Susana and Beale’s new spouses learn very quickly that they are around to do the unpleasant work: pick-ups and drop offs and making meals and ostensibly raising Maisie. Margot and Lincoln, who don’t treat Maisie like an adorable prisoner shuffled between luxurious New York City confinements, grow to love the child, and she them.   

Siegel and McGehee, working from Carroll Cartwright and Nancy Doyne’s screenplay, proceed with no preciousness and tons of assurance. By having every scene focus on or around Aprile, who acts like a kid instead of a kid actor, we get a merciless, impartial judge who doesn’t miss a thing. A child doesn’t care about limitations or intentions. That’s adult stuff. Results matter. That observational frame means the filmmakers don’t have to traffic in obviousness, and we can see the characters’ shortcomings as flaws, not cartoonish traits. Aided by Moore and Coogan’s fine, measured work, Susana and Beale’s biggest crime is that they love themselves more than their daughter. Meanwhile Skarsgård and Vanderham’s ease with each other tells you more about their burgeoning relationship than any monologue could.

What Maisie Knew doesn’t need to shout. It lays out the action and trusts you to put everything together. Still, there were times watching when I wished the movie, an update of Henry James’ novel, were more cutting and more obvious. Too many couples are in Susana and Beale’s situation, and they got for the same set of stupid reasons. The baby was a must-have accessory or an item to be checked off the “I can have it all!” checklist. Or maybe, consumed by disappointment and unmet expectations, they thought a kid would fill the void or make them better people.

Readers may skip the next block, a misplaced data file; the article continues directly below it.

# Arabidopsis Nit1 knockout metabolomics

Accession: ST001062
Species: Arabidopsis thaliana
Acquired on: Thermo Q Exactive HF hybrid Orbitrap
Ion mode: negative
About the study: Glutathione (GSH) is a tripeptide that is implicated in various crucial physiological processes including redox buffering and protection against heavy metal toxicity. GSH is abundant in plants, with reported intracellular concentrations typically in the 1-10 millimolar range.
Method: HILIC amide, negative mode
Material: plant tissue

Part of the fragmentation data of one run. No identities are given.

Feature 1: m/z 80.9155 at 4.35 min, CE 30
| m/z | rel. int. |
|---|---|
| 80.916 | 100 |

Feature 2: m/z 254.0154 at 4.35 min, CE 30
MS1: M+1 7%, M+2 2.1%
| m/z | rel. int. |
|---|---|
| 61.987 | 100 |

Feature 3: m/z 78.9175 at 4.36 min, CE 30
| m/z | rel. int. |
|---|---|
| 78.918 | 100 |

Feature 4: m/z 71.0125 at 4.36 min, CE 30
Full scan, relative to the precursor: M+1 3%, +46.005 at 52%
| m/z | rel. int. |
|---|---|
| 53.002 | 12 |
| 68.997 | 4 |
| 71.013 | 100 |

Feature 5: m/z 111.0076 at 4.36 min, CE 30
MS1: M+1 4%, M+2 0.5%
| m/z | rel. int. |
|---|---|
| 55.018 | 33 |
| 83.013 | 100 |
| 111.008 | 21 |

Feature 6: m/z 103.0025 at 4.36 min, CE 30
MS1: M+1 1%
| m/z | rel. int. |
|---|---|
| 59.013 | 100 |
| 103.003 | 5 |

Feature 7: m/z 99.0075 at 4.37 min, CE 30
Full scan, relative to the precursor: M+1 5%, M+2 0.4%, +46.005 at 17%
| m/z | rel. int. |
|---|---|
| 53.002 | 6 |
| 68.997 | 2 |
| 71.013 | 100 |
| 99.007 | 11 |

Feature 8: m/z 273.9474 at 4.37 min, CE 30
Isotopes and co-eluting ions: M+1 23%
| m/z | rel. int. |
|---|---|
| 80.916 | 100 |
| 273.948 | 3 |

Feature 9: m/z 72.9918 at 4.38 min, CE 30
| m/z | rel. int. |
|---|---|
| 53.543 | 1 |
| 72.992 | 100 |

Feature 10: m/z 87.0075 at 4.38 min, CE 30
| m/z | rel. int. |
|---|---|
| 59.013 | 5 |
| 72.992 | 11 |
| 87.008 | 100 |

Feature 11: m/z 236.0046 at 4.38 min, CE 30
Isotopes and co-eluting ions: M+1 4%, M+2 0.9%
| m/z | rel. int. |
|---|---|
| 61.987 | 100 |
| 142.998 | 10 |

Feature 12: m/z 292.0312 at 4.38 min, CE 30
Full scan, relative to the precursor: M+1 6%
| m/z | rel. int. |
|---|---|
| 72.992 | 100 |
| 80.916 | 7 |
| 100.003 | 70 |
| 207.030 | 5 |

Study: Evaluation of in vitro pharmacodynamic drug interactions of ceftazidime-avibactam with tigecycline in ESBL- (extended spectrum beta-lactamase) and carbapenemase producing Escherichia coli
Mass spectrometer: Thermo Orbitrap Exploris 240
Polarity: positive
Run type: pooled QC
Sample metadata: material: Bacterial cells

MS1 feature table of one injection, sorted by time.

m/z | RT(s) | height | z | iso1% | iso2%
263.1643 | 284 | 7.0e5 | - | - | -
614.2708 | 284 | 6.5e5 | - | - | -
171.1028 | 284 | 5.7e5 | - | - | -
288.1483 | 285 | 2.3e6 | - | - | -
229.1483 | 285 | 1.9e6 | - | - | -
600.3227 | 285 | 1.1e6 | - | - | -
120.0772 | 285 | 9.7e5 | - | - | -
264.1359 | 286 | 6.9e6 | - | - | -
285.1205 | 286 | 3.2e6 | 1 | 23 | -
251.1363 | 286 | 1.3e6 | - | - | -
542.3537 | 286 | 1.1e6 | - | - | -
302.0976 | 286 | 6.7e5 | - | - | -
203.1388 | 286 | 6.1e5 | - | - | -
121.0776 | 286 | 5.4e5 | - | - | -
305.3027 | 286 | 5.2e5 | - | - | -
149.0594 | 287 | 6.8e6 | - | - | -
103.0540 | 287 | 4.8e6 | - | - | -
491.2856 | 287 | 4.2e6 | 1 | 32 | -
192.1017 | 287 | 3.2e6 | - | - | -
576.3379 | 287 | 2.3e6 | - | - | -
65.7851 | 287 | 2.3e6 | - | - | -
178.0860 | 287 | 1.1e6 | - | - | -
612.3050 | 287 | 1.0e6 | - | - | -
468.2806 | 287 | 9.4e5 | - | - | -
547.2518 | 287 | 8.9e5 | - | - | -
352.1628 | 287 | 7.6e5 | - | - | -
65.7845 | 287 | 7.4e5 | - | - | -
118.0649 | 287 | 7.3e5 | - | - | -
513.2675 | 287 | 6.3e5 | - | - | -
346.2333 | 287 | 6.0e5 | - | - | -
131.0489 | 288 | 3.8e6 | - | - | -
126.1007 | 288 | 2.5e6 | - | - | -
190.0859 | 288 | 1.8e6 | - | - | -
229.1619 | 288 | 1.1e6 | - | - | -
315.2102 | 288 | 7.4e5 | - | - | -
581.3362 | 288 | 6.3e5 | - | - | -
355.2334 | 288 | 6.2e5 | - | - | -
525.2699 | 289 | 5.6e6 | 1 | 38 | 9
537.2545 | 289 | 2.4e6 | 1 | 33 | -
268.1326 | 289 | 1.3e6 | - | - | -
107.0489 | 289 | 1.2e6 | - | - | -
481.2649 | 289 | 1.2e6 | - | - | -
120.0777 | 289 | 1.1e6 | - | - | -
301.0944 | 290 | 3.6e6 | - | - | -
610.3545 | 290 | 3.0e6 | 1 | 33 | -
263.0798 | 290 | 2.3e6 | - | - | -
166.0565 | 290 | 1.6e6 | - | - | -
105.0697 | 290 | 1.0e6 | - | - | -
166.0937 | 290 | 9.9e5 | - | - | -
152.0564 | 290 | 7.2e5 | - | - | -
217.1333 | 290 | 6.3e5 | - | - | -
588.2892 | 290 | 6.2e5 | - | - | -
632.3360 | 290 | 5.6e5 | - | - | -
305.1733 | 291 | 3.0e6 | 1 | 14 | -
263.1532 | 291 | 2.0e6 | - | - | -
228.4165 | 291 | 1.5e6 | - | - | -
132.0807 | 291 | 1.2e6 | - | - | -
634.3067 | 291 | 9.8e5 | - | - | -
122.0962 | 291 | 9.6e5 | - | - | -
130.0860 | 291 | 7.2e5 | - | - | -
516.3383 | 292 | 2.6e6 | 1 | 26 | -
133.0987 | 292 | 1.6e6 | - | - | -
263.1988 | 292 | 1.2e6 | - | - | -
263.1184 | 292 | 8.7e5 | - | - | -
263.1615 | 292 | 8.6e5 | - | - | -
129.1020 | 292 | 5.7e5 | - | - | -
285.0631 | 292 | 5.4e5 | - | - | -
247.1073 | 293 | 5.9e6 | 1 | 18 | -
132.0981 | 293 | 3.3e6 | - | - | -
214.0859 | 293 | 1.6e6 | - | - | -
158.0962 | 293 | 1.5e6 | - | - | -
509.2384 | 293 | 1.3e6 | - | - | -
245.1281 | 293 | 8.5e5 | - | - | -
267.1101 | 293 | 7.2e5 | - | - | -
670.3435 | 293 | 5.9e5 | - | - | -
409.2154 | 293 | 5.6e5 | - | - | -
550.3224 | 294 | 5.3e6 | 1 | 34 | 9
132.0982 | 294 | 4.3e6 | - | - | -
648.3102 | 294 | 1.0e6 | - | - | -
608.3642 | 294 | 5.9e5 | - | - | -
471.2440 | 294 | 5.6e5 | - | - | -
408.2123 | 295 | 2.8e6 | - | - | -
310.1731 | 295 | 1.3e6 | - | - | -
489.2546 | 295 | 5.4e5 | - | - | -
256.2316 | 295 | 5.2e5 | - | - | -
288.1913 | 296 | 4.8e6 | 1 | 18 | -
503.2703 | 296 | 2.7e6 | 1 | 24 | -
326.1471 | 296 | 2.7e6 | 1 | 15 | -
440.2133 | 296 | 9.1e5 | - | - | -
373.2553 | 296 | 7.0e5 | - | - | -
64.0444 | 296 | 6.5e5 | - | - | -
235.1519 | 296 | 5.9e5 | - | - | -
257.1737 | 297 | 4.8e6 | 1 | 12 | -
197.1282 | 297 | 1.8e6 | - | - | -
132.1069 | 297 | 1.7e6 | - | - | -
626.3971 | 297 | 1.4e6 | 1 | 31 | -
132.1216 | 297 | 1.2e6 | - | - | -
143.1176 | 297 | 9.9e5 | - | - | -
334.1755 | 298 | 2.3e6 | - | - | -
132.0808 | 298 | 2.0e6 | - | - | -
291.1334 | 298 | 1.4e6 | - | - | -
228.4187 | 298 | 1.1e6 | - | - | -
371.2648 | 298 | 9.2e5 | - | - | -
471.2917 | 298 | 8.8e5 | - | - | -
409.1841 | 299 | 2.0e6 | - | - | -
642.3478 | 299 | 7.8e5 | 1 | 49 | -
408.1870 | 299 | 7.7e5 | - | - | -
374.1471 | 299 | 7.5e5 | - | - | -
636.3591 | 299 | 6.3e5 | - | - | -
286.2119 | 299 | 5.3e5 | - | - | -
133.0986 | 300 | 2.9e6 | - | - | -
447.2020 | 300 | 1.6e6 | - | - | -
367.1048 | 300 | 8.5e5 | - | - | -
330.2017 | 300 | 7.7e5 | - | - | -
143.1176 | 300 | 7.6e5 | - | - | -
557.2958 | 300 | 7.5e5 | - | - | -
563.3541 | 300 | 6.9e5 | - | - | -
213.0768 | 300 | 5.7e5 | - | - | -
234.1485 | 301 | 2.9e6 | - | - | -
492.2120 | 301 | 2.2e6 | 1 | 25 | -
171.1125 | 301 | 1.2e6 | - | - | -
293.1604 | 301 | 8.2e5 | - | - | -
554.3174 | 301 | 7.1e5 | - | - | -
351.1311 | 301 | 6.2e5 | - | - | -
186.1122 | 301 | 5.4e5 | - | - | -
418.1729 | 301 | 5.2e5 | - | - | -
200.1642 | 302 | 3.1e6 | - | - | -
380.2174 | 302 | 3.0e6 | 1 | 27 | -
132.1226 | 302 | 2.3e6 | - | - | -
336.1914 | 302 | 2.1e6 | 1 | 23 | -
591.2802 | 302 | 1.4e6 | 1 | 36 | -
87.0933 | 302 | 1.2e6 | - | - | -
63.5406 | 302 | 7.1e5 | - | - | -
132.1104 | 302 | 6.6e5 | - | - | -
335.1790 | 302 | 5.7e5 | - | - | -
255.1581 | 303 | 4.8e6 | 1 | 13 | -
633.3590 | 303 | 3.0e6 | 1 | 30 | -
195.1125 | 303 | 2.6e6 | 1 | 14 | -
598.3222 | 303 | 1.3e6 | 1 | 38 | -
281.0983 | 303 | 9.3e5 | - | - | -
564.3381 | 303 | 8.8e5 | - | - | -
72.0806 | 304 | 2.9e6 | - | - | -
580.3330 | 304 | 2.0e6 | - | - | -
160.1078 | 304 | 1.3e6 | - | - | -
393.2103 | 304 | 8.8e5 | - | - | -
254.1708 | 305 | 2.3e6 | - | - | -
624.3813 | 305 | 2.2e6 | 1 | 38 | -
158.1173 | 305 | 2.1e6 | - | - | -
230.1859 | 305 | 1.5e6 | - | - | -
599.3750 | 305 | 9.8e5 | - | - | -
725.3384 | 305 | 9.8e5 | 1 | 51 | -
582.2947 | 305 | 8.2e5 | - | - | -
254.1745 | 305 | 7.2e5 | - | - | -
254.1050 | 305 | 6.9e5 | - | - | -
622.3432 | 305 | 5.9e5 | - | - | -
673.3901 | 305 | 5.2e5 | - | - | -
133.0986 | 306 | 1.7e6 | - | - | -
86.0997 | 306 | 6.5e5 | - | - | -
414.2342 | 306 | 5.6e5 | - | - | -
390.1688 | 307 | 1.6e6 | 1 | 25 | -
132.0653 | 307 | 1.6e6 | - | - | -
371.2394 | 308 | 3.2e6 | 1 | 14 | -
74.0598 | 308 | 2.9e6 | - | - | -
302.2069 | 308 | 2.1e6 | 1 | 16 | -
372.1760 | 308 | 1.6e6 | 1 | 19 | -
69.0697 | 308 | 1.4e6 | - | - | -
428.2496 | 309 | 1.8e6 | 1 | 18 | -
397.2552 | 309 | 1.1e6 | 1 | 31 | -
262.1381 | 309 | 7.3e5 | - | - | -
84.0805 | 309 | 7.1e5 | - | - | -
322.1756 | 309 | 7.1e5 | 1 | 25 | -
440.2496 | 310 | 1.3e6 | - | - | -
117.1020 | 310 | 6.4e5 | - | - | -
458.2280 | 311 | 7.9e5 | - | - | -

Rants rarely make for good movies, and the message of the last, lovely scene in this quiet gem is, in its own way, very loud: The problems of adults belong to no one else. A child’s only responsibility is to be a child. [R]

Friday, May 10, 2013

The Marta Kauffman Interview

Man, this image brings me back to 1991.
The creator of Friends is from the Philly suburbs and the movie she produced (the entertaining Hava Nagila (The Movie)) is out today. So that means I'm back writing for The Philly Post. You can read the Q&A right here.

I grew up loving Friends and Dream On. Speaking of the latter show, it provided a terrific ice-breaker this time around. As a 14 year old, I adored Dream On, but not in the way you think. Instead of enjoying the copious female nudity and sexual escapades, I related to the sad-sack tendencies of the central character, Martin Tupper (Brian Benben).

Tupper, I should mention, was a 35 year old divorced dad. When you're a teenager you gravitate toward heroes full of woe -- especially if they're having copious amounts of sex. And because 14 year olds are idiots, I wrote an essay comparing myself to him that is committed to a notebook that I'm too afraid to open. God forbid my wife finds it.

I hadn't thought of that essay for years, but as I prepared for the interview, I remembered it. And I also thought that it would be a great conversation starter. So, after we introduced ourselves, I said:

"You know, Marta, I'm a big fan of your work. Somewhere in my house, deep in a box, is an essay that I wrote about 14 year old me comparing myself to Martin Tupper that I hope no one ever sees ever. So thank you."

She laughed uproariously. We were off. And she was fantastic.

Tuesday, May 7, 2013

Review of "Pain & Gain"

Michael Bay: The director who thought the wood chipper was the star of Fargo
Sorry for the delay. I had to wait for my rage to subside. You can read my review of this hot mess in The Weekender right here. The good news is that it made me appreciate Iron Man 3 all the more. So, that counts for something. I think.